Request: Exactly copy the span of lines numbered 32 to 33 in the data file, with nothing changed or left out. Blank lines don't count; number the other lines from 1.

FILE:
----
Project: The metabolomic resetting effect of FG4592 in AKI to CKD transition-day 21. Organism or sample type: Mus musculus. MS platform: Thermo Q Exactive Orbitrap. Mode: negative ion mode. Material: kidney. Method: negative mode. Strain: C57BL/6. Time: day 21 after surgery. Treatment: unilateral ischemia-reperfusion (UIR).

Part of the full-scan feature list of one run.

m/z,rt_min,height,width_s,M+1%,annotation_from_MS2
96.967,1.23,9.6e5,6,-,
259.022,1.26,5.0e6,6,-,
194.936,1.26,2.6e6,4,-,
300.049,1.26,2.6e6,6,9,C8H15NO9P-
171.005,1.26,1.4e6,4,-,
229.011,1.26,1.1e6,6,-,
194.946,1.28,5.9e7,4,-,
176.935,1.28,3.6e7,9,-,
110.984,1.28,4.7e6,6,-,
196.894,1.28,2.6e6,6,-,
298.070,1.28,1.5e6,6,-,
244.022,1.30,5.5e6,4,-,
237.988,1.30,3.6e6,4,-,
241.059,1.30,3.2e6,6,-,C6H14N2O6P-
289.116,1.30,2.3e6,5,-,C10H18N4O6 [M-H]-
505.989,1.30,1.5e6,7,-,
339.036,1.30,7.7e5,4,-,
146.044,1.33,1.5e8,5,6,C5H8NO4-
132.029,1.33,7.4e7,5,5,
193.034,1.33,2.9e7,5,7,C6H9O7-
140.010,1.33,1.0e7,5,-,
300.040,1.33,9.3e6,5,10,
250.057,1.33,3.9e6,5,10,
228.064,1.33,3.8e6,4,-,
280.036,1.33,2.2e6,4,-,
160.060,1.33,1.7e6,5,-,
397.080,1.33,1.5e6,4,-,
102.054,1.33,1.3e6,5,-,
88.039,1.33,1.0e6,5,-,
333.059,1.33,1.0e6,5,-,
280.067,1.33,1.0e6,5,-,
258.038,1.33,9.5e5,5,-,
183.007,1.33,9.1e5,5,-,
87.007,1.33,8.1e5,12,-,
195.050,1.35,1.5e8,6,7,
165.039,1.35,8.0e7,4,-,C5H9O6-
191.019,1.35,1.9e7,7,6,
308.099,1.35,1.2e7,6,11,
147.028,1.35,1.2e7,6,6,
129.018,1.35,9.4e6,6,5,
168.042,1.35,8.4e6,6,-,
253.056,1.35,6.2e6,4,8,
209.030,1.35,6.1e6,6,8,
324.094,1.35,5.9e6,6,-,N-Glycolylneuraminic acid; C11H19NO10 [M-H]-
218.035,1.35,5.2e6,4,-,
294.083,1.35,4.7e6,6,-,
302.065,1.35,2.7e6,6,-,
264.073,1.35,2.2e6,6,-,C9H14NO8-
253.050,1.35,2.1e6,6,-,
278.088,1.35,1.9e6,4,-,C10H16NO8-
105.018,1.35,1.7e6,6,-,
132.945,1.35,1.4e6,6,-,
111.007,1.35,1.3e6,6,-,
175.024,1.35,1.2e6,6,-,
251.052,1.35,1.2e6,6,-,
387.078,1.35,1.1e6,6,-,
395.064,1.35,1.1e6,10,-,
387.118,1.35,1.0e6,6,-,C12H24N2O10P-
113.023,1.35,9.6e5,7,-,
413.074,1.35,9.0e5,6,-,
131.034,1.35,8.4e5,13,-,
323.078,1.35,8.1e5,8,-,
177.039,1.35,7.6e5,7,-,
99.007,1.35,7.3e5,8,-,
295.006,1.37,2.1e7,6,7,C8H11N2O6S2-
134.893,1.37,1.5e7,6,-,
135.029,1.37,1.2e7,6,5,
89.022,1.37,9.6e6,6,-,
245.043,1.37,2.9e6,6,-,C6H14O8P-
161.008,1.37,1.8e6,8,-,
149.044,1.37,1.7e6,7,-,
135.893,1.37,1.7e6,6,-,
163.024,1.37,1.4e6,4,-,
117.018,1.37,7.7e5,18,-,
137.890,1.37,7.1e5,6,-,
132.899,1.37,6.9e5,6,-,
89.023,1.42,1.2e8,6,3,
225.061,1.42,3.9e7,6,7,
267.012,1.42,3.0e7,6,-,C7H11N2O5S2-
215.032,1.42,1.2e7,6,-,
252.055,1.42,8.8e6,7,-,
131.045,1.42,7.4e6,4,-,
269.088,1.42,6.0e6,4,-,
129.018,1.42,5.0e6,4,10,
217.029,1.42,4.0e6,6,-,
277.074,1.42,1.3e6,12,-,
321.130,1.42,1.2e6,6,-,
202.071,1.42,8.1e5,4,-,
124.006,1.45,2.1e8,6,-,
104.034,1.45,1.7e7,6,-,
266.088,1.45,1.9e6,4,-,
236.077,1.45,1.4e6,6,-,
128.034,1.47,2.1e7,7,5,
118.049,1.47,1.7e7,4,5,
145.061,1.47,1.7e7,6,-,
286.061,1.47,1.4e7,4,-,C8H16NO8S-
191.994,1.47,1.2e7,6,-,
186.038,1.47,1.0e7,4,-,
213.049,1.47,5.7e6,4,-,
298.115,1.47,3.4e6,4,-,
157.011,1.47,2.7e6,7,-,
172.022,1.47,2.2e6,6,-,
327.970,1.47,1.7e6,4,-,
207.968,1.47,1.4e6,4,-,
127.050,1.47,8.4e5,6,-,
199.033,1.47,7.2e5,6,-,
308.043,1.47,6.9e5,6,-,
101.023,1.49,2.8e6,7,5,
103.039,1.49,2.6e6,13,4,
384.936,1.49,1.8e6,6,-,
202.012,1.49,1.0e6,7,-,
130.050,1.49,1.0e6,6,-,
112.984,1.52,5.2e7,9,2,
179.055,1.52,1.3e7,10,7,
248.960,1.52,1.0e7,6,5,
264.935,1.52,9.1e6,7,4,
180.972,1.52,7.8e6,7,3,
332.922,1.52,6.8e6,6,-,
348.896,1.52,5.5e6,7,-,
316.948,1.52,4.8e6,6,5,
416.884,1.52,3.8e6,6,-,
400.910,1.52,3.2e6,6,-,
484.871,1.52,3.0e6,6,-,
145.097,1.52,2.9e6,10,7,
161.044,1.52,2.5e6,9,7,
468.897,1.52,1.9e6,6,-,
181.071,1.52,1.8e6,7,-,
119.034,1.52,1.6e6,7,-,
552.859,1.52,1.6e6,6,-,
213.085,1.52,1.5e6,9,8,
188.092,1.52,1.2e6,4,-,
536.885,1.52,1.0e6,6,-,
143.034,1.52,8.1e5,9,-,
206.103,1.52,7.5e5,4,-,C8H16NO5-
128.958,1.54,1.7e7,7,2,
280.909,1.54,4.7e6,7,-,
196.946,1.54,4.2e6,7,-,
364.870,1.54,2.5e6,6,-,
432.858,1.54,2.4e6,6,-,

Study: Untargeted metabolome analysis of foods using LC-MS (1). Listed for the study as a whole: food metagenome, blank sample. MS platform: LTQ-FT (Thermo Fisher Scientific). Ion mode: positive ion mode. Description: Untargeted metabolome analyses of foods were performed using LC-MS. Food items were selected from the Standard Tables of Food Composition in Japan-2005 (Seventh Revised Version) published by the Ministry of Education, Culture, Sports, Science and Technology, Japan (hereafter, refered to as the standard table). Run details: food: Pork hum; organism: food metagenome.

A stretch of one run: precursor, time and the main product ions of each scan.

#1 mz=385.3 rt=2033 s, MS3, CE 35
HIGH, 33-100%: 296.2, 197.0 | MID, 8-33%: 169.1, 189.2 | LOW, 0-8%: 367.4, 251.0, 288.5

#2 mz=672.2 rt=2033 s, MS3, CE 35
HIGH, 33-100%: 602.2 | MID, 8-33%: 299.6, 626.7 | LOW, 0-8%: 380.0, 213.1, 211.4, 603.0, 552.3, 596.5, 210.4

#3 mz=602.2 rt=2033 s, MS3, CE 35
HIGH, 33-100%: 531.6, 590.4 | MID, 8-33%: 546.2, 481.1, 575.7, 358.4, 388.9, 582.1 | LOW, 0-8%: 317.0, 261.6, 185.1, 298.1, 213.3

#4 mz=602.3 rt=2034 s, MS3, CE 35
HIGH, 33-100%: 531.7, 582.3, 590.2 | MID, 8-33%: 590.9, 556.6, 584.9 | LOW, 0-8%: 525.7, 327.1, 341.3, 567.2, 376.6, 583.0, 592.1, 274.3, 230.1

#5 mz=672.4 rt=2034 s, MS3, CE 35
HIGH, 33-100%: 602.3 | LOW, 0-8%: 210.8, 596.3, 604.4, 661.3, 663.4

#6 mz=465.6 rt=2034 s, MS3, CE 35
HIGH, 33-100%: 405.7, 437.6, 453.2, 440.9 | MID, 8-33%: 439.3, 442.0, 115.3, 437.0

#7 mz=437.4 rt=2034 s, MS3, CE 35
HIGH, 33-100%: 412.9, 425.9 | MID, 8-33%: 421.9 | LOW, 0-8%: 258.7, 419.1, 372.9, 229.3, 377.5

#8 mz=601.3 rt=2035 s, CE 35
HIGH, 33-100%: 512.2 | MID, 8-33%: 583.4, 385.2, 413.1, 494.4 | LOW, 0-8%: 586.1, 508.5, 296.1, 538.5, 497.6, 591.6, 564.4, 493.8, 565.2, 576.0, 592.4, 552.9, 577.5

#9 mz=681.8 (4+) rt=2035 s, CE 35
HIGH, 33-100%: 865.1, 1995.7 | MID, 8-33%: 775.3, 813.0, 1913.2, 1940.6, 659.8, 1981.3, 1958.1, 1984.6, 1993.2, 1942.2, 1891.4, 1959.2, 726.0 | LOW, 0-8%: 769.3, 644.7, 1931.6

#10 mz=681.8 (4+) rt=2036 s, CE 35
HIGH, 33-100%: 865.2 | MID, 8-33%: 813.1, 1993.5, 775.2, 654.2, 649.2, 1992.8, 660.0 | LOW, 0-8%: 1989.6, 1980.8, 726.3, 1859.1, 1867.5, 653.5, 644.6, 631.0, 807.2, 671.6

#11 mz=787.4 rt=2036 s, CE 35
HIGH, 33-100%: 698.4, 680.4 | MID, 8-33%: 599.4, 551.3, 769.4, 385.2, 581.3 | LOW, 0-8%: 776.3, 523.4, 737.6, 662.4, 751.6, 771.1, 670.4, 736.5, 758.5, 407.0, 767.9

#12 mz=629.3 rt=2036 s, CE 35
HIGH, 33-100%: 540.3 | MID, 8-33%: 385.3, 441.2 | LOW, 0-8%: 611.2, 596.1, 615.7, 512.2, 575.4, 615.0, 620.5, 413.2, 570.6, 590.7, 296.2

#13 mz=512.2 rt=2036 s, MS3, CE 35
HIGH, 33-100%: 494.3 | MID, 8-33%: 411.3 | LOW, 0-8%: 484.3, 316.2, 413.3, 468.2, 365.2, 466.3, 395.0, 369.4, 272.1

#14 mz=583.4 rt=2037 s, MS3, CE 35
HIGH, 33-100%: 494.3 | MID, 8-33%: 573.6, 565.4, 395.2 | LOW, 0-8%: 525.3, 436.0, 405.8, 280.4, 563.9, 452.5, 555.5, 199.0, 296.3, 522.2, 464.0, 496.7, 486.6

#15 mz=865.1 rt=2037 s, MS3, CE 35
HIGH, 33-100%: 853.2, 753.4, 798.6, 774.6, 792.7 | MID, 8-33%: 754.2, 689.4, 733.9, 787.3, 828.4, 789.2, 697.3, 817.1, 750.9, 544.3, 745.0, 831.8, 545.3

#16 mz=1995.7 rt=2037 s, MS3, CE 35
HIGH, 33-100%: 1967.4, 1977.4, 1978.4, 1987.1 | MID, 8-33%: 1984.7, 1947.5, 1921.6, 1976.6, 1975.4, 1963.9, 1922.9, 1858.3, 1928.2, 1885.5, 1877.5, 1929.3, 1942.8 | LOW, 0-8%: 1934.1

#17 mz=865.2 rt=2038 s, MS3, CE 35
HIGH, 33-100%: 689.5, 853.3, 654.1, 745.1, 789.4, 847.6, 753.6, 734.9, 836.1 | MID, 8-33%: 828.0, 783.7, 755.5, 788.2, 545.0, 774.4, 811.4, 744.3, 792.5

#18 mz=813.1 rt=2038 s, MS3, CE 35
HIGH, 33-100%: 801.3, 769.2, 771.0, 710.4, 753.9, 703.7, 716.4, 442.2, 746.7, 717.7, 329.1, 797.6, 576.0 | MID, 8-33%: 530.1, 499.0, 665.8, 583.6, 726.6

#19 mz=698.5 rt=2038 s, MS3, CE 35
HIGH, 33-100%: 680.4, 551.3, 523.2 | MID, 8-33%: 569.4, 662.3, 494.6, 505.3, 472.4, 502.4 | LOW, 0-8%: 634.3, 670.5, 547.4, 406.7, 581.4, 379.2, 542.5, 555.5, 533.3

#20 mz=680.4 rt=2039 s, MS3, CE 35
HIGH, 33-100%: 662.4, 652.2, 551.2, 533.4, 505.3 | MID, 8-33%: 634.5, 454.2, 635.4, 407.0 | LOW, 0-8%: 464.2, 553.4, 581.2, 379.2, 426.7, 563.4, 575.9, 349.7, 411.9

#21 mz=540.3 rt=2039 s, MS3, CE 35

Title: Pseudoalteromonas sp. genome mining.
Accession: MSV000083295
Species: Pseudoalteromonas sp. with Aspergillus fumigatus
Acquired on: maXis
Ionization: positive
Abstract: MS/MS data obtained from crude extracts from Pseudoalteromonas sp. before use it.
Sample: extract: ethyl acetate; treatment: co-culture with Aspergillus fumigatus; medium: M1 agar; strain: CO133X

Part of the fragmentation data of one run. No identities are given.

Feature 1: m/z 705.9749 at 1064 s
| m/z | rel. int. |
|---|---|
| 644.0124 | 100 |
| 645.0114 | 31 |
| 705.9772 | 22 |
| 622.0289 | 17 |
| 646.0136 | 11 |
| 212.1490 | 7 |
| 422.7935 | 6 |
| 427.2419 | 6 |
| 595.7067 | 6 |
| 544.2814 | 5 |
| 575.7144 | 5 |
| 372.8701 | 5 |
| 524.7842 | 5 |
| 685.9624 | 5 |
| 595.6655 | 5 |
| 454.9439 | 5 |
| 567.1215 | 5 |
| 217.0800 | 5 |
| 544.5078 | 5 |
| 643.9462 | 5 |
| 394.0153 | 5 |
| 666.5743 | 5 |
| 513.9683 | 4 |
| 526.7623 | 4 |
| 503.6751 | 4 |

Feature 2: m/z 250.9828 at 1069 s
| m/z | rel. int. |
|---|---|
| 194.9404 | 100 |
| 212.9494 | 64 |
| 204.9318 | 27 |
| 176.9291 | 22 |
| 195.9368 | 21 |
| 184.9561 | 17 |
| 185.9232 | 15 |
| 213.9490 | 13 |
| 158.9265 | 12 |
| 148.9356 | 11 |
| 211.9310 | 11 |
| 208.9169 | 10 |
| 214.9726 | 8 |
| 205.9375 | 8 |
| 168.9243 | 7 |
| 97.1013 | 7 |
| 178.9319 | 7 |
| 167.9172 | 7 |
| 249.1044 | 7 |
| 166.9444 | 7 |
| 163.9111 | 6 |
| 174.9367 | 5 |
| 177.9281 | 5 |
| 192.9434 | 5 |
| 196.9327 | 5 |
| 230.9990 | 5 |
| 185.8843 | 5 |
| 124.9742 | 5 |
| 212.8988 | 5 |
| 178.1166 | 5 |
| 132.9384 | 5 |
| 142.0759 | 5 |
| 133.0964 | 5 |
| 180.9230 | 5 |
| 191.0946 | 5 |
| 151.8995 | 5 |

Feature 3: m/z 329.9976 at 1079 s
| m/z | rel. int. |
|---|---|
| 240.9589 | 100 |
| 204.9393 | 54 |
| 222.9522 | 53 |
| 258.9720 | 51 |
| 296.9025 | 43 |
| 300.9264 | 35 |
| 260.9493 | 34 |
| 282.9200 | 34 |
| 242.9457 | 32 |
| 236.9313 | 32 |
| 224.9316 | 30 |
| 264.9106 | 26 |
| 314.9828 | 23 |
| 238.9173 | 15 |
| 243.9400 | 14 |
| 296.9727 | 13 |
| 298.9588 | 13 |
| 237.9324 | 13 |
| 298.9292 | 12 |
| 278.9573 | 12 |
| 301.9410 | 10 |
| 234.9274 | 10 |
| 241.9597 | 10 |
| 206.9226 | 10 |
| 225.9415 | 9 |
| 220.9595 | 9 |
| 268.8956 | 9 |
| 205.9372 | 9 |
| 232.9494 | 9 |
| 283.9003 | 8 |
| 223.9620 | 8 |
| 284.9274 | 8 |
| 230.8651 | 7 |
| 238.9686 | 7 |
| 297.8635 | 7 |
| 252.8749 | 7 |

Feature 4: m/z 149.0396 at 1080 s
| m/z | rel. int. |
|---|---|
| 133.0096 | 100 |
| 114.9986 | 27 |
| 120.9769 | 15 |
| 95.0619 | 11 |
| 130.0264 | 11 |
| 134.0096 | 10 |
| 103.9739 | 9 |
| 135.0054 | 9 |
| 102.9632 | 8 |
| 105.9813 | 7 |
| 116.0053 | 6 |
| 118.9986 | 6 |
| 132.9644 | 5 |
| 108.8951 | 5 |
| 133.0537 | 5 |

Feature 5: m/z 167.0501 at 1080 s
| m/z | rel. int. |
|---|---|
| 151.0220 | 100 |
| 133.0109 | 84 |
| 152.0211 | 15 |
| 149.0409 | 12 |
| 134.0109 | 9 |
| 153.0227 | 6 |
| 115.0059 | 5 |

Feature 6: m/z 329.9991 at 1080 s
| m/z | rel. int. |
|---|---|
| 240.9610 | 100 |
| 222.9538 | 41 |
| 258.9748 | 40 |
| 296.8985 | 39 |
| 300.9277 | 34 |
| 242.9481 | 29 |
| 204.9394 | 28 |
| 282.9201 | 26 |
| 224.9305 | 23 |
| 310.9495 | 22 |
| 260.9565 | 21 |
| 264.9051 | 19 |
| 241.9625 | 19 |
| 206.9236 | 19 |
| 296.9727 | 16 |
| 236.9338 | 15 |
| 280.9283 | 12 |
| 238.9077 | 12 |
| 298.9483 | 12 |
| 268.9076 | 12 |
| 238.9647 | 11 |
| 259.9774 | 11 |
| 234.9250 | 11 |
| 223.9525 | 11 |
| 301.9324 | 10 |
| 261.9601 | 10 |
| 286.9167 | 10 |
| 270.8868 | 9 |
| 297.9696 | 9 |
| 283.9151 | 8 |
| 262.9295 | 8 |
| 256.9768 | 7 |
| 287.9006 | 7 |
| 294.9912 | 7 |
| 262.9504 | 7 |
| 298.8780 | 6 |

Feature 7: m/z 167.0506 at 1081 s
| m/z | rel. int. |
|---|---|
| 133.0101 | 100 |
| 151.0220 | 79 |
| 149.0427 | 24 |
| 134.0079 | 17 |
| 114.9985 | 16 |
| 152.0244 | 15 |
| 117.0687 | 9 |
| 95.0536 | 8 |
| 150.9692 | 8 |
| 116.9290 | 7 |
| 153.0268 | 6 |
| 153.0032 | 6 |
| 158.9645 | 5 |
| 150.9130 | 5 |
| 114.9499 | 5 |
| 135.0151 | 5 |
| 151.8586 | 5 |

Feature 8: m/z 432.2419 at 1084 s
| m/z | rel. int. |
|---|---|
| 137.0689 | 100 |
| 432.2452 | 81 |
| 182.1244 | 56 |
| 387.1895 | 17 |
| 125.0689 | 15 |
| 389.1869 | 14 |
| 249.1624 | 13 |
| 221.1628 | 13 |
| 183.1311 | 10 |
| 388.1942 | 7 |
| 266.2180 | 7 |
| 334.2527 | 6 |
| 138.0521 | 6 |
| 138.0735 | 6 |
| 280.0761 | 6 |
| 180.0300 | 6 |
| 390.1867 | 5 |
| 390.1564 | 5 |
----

88.039,1.33,1.0e6,5,-,
333.059,1.33,1.0e6,5,-,